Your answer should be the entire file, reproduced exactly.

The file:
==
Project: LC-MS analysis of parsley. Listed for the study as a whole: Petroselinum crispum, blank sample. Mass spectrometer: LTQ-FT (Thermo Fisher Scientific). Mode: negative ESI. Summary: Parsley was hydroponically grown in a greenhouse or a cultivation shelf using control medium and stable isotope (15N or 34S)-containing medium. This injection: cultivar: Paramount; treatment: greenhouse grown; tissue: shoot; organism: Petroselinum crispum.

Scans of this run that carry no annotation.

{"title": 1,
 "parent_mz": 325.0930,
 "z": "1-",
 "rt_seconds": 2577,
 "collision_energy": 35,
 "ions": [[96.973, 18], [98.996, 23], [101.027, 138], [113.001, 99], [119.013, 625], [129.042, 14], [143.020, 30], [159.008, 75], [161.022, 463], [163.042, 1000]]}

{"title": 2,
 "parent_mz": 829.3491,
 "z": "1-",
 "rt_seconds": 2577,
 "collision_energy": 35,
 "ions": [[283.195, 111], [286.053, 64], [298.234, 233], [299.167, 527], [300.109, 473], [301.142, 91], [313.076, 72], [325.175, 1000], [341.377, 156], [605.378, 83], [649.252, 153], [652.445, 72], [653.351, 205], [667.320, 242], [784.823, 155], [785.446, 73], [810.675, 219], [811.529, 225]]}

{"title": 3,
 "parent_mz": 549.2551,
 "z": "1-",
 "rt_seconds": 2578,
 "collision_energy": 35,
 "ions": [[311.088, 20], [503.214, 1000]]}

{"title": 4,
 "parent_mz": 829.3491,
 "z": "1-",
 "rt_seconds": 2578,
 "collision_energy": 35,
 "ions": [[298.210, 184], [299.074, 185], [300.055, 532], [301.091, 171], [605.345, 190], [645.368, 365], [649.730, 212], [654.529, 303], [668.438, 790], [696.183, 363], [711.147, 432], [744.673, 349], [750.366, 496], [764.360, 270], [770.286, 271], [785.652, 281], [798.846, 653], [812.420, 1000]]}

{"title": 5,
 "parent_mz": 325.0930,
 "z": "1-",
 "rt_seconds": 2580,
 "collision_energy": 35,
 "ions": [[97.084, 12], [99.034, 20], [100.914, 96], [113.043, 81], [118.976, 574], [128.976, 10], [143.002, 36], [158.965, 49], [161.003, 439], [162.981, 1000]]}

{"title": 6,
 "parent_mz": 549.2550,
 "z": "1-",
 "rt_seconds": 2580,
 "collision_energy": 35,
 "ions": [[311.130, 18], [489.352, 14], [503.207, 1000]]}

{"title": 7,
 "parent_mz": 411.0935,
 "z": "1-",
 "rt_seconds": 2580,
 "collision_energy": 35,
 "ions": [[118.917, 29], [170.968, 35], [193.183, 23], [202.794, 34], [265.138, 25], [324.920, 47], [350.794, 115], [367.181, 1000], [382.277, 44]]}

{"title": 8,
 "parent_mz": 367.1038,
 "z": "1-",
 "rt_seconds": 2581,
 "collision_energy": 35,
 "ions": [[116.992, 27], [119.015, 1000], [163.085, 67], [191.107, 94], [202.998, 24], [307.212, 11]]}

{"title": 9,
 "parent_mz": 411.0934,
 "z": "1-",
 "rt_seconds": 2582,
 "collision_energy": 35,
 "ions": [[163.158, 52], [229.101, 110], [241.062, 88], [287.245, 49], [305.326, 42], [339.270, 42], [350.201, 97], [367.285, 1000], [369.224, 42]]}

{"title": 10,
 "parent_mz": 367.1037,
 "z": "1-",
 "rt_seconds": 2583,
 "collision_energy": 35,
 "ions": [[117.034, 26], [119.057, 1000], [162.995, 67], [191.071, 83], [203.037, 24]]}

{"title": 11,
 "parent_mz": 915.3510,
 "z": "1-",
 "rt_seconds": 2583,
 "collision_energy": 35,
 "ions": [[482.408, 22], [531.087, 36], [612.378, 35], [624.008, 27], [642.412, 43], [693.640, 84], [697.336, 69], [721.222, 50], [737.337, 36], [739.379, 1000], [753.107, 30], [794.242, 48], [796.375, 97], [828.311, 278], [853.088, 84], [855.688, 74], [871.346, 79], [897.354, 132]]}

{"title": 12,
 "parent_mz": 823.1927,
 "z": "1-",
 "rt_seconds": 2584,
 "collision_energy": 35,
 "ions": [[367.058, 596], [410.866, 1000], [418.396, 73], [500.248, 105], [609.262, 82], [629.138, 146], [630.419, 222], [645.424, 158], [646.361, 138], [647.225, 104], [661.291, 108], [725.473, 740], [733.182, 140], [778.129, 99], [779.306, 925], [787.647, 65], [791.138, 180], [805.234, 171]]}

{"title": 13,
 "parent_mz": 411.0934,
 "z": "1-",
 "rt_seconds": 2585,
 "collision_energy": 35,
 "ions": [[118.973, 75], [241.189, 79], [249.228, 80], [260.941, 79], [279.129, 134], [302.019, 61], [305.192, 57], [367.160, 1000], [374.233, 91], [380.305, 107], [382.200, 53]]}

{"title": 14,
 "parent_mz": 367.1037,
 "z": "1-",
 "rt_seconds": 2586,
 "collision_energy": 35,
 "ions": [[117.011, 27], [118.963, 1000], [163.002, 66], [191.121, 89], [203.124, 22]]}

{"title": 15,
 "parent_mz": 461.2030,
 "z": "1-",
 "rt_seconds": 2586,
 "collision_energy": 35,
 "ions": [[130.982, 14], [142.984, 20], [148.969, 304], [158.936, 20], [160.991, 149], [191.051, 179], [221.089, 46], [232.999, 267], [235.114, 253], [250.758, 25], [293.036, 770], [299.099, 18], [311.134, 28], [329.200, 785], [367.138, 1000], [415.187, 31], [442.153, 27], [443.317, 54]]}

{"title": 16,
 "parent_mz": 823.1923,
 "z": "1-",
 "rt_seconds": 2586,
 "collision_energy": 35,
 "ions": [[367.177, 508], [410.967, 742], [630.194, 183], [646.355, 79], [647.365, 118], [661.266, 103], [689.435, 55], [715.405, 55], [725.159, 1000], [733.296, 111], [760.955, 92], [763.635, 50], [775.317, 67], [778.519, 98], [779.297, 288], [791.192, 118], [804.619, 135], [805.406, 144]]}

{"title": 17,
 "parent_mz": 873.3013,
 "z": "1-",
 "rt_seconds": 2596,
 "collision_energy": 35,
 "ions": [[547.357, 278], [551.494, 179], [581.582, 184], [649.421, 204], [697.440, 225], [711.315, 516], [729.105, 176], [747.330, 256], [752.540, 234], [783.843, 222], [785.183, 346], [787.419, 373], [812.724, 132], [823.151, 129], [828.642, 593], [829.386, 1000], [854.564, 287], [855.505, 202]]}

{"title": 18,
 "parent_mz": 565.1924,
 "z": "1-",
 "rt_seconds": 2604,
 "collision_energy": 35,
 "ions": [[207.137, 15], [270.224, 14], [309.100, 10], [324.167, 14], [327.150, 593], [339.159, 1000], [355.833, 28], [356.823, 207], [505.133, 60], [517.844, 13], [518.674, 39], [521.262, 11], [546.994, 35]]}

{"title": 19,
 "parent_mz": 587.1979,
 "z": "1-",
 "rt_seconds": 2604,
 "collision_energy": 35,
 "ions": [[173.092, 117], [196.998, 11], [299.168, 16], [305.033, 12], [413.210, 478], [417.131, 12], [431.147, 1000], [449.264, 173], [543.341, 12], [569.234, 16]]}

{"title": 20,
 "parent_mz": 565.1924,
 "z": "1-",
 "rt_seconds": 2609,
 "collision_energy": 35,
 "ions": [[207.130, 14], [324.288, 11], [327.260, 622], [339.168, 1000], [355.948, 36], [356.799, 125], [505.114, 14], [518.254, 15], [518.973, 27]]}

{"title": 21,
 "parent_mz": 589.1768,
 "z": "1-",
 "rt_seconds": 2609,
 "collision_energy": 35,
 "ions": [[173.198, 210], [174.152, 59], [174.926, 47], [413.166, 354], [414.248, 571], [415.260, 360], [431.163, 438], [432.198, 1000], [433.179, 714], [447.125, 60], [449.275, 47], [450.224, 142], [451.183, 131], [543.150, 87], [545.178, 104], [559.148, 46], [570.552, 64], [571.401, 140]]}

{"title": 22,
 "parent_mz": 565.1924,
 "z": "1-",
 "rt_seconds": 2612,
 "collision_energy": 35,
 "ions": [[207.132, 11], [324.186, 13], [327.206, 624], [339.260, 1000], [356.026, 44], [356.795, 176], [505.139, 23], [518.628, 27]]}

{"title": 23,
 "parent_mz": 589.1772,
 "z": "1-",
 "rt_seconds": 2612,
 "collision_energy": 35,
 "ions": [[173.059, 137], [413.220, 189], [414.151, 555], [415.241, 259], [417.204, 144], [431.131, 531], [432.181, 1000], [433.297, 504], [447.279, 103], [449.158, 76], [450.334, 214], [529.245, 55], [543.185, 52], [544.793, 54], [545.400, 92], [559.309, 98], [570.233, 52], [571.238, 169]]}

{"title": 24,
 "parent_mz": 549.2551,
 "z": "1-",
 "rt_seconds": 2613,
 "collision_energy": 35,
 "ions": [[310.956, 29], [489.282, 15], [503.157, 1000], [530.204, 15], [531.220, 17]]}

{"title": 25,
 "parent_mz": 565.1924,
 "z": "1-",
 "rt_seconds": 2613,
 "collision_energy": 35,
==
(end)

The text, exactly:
Project: LC-MS analysis of parsley. Listed for the study as a whole: Petroselinum crispum, blank sample. Mass spectrometer: LTQ-FT (Thermo Fisher Scientific). Mode: negative ESI. Summary: Parsley was hydroponically grown in a greenhouse or a cultivation shelf using control medium and stable isotope (15N or 34S)-containing medium. This injection: cultivar: Paramount; treatment: greenhouse grown; tissue: shoot; organism: Petroselinum crispum.

Scans of this run that carry no annotation.

{"title": 1,
 "parent_mz": 325.0930,
 "z": "1-",
 "rt_seconds": 2577,
 "collision_energy": 35,
 "ions": [[96.973, 18], [98.996, 23], [101.027, 138], [113.001, 99], [119.013, 625], [129.042, 14], [143.020, 30], [159.008, 75], [161.022, 463], [163.042, 1000]]}

{"title": 2,
 "parent_mz": 829.3491,
 "z": "1-",
 "rt_seconds": 2577,
 "collision_energy": 35,
 "ions": [[283.195, 111], [286.053, 64], [298.234, 233], [299.167, 527], [300.109, 473], [301.142, 91], [313.076, 72], [325.175, 1000], [341.377, 156], [605.378, 83], [649.252, 153], [652.445, 72], [653.351, 205], [667.320, 242], [784.823, 155], [785.446, 73], [810.675, 219], [811.529, 225]]}

{"title": 3,
 "parent_mz": 549.2551,
 "z": "1-",
 "rt_seconds": 2578,
 "collision_energy": 35,
 "ions": [[311.088, 20], [503.214, 1000]]}

{"title": 4,
 "parent_mz": 829.3491,
 "z": "1-",
 "rt_seconds": 2578,
 "collision_energy": 35,
 "ions": [[298.210, 184], [299.074, 185], [300.055, 532], [301.091, 171], [605.345, 190], [645.368, 365], [649.730, 212], [654.529, 303], [668.438, 790], [696.183, 363], [711.147, 432], [744.673, 349], [750.366, 496], [764.360, 270], [770.286, 271], [785.652, 281], [798.846, 653], [812.420, 1000]]}

{"title": 5,
 "parent_mz": 325.0930,
 "z": "1-",
 "rt_seconds": 2580,
 "collision_energy": 35,
 "ions": [[97.084, 12], [99.034, 20], [100.914, 96], [113.043, 81], [118.976, 574], [128.976, 10], [143.002, 36], [158.965, 49], [161.003, 439], [162.981, 1000]]}

{"title": 6,
 "parent_mz": 549.2550,
 "z": "1-",
 "rt_seconds": 2580,
 "collision_energy": 35,
 "ions": [[311.130, 18], [489.352, 14], [503.207, 1000]]}

{"title": 7,
 "parent_mz": 411.0935,
 "z": "1-",
 "rt_seconds": 2580,
 "collision_energy": 35,
 "ions": [[118.917, 29], [170.968, 35], [193.183, 23], [202.794, 34], [265.138, 25], [324.920, 47], [350.794, 115], [367.181, 1000], [382.277, 44]]}

{"title": 8,
 "parent_mz": 367.1038,
 "z": "1-",
 "rt_seconds": 2581,
 "collision_energy": 35,
 "ions": [[116.992, 27], [119.015, 1000], [163.085, 67], [191.107, 94], [202.998, 24], [307.212, 11]]}

{"title": 9,
 "parent_mz": 411.0934,
 "z": "1-",
 "rt_seconds": 2582,
 "collision_energy": 35,
 "ions": [[163.158, 52], [229.101, 110], [241.062, 88], [287.245, 49], [305.326, 42], [339.270, 42], [350.201, 97], [367.285, 1000], [369.224, 42]]}

{"title": 10,
 "parent_mz": 367.1037,
 "z": "1-",
 "rt_seconds": 2583,
 "collision_energy": 35,
 "ions": [[117.034, 26], [119.057, 1000], [162.995, 67], [191.071, 83], [203.037, 24]]}

{"title": 11,
 "parent_mz": 915.3510,
 "z": "1-",
 "rt_seconds": 2583,
 "collision_energy": 35,
 "ions": [[482.408, 22], [531.087, 36], [612.378, 35], [624.008, 27], [642.412, 43], [693.640, 84], [697.336, 69], [721.222, 50], [737.337, 36], [739.379, 1000], [753.107, 30], [794.242, 48], [796.375, 97], [828.311, 278], [853.088, 84], [855.688, 74], [871.346, 79], [897.354, 132]]}

{"title": 12,
 "parent_mz": 823.1927,
 "z": "1-",
 "rt_seconds": 2584,
 "collision_energy": 35,
 "ions": [[367.058, 596], [410.866, 1000], [418.396, 73], [500.248, 105], [609.262, 82], [629.138, 146], [630.419, 222], [645.424, 158], [646.361, 138], [647.225, 104], [661.291, 108], [725.473, 740], [733.182, 140], [778.129, 99], [779.306, 925], [787.647, 65], [791.138, 180], [805.234, 171]]}

{"title": 13,
 "parent_mz": 411.0934,
 "z": "1-",
 "rt_seconds": 2585,
 "collision_energy": 35,
 "ions": [[118.973, 75], [241.189, 79], [249.228, 80], [260.941, 79], [279.129, 134], [302.019, 61], [305.192, 57], [367.160, 1000], [374.233, 91], [380.305, 107], [382.200, 53]]}

{"title": 14,
 "parent_mz": 367.1037,
 "z": "1-",
 "rt_seconds": 2586,
 "collision_energy": 35,
 "ions": [[117.011, 27], [118.963, 1000], [163.002, 66], [191.121, 89], [203.124, 22]]}

{"title": 15,
 "parent_mz": 461.2030,
 "z": "1-",
 "rt_seconds": 2586,
 "collision_energy": 35,
 "ions": [[130.982, 14], [142.984, 20], [148.969, 304], [158.936, 20], [160.991, 149], [191.051, 179], [221.089, 46], [232.999, 267], [235.114, 253], [250.758, 25], [293.036, 770], [299.099, 18], [311.134, 28], [329.200, 785], [367.138, 1000], [415.187, 31], [442.153, 27], [443.317, 54]]}

{"title": 16,
 "parent_mz": 823.1923,
 "z": "1-",
 "rt_seconds": 2586,
 "collision_energy": 35,
 "ions": [[367.177, 508], [410.967, 742], [630.194, 183], [646.355, 79], [647.365, 118], [661.266, 103], [689.435, 55], [715.405, 55], [725.159, 1000], [733.296, 111], [760.955, 92], [763.635, 50], [775.317, 67], [778.519, 98], [779.297, 288], [791.192, 118], [804.619, 135], [805.406, 144]]}

{"title": 17,
 "parent_mz": 873.3013,
 "z": "1-",
 "rt_seconds": 2596,
 "collision_energy": 35,
 "ions": [[547.357, 278], [551.494, 179], [581.582, 184], [649.421, 204], [697.440, 225], [711.315, 516], [729.105, 176], [747.330, 256], [752.540, 234], [783.843, 222], [785.183, 346], [787.419, 373], [812.724, 132], [823.151, 129], [828.642, 593], [829.386, 1000], [854.564, 287], [855.505, 202]]}

{"title": 18,
 "parent_mz": 565.1924,
 "z": "1-",
 "rt_seconds": 2604,
 "collision_energy": 35,
 "ions": [[207.137, 15], [270.224, 14], [309.100, 10], [324.167, 14], [327.150, 593], [339.159, 1000], [355.833, 28], [356.823, 207], [505.133, 60], [517.844, 13], [518.674, 39], [521.262, 11], [546.994, 35]]}

{"title": 19,
 "parent_mz": 587.1979,
 "z": "1-",
 "rt_seconds": 2604,
 "collision_energy": 35,
 "ions": [[173.092, 117], [196.998, 11], [299.168, 16], [305.033, 12], [413.210, 478], [417.131, 12], [431.147, 1000], [449.264, 173], [543.341, 12], [569.234, 16]]}

{"title": 20,
 "parent_mz": 565.1924,
 "z": "1-",
 "rt_seconds": 2609,
 "collision_energy": 35,
 "ions": [[207.130, 14], [324.288, 11], [327.260, 622], [339.168, 1000], [355.948, 36], [356.799, 125], [505.114, 14], [518.254, 15], [518.973, 27]]}

{"title": 21,
 "parent_mz": 589.1768,
 "z": "1-",
 "rt_seconds": 2609,
 "collision_energy": 35,
 "ions": [[173.198, 210], [174.152, 59], [174.926, 47], [413.166, 354], [414.248, 571], [415.260, 360], [431.163, 438], [432.198, 1000], [433.179, 714], [447.125, 60], [449.275, 47], [450.224, 142], [451.183, 131], [543.150, 87], [545.178, 104], [559.148, 46], [570.552, 64], [571.401, 140]]}

{"title": 22,
 "parent_mz": 565.1924,
 "z": "1-",
 "rt_seconds": 2612,
 "collision_energy": 35,
 "ions": [[207.132, 11], [324.186, 13], [327.206, 624], [339.260, 1000], [356.026, 44], [356.795, 176], [505.139, 23], [518.628, 27]]}

{"title": 23,
 "parent_mz": 589.1772,
 "z": "1-",
 "rt_seconds": 2612,
 "collision_energy": 35,
 "ions": [[173.059, 137], [413.220, 189], [414.151, 555], [415.241, 259], [417.204, 144], [431.131, 531], [432.181, 1000], [433.297, 504], [447.279, 103], [449.158, 76], [450.334, 214], [529.245, 55], [543.185, 52], [544.793, 54], [545.400, 92], [559.309, 98], [570.233, 52], [571.238, 169]]}

{"title": 24,
 "parent_mz": 549.2551,
 "z": "1-",
 "rt_seconds": 2613,
 "collision_energy": 35,
 "ions": [[310.956, 29], [489.282, 15], [503.157, 1000], [530.204, 15], [531.220, 17]]}

{"title": 25,
 "parent_mz": 565.1924,
 "z": "1-",
 "rt_seconds": 2613,
 "collision_energy": 35,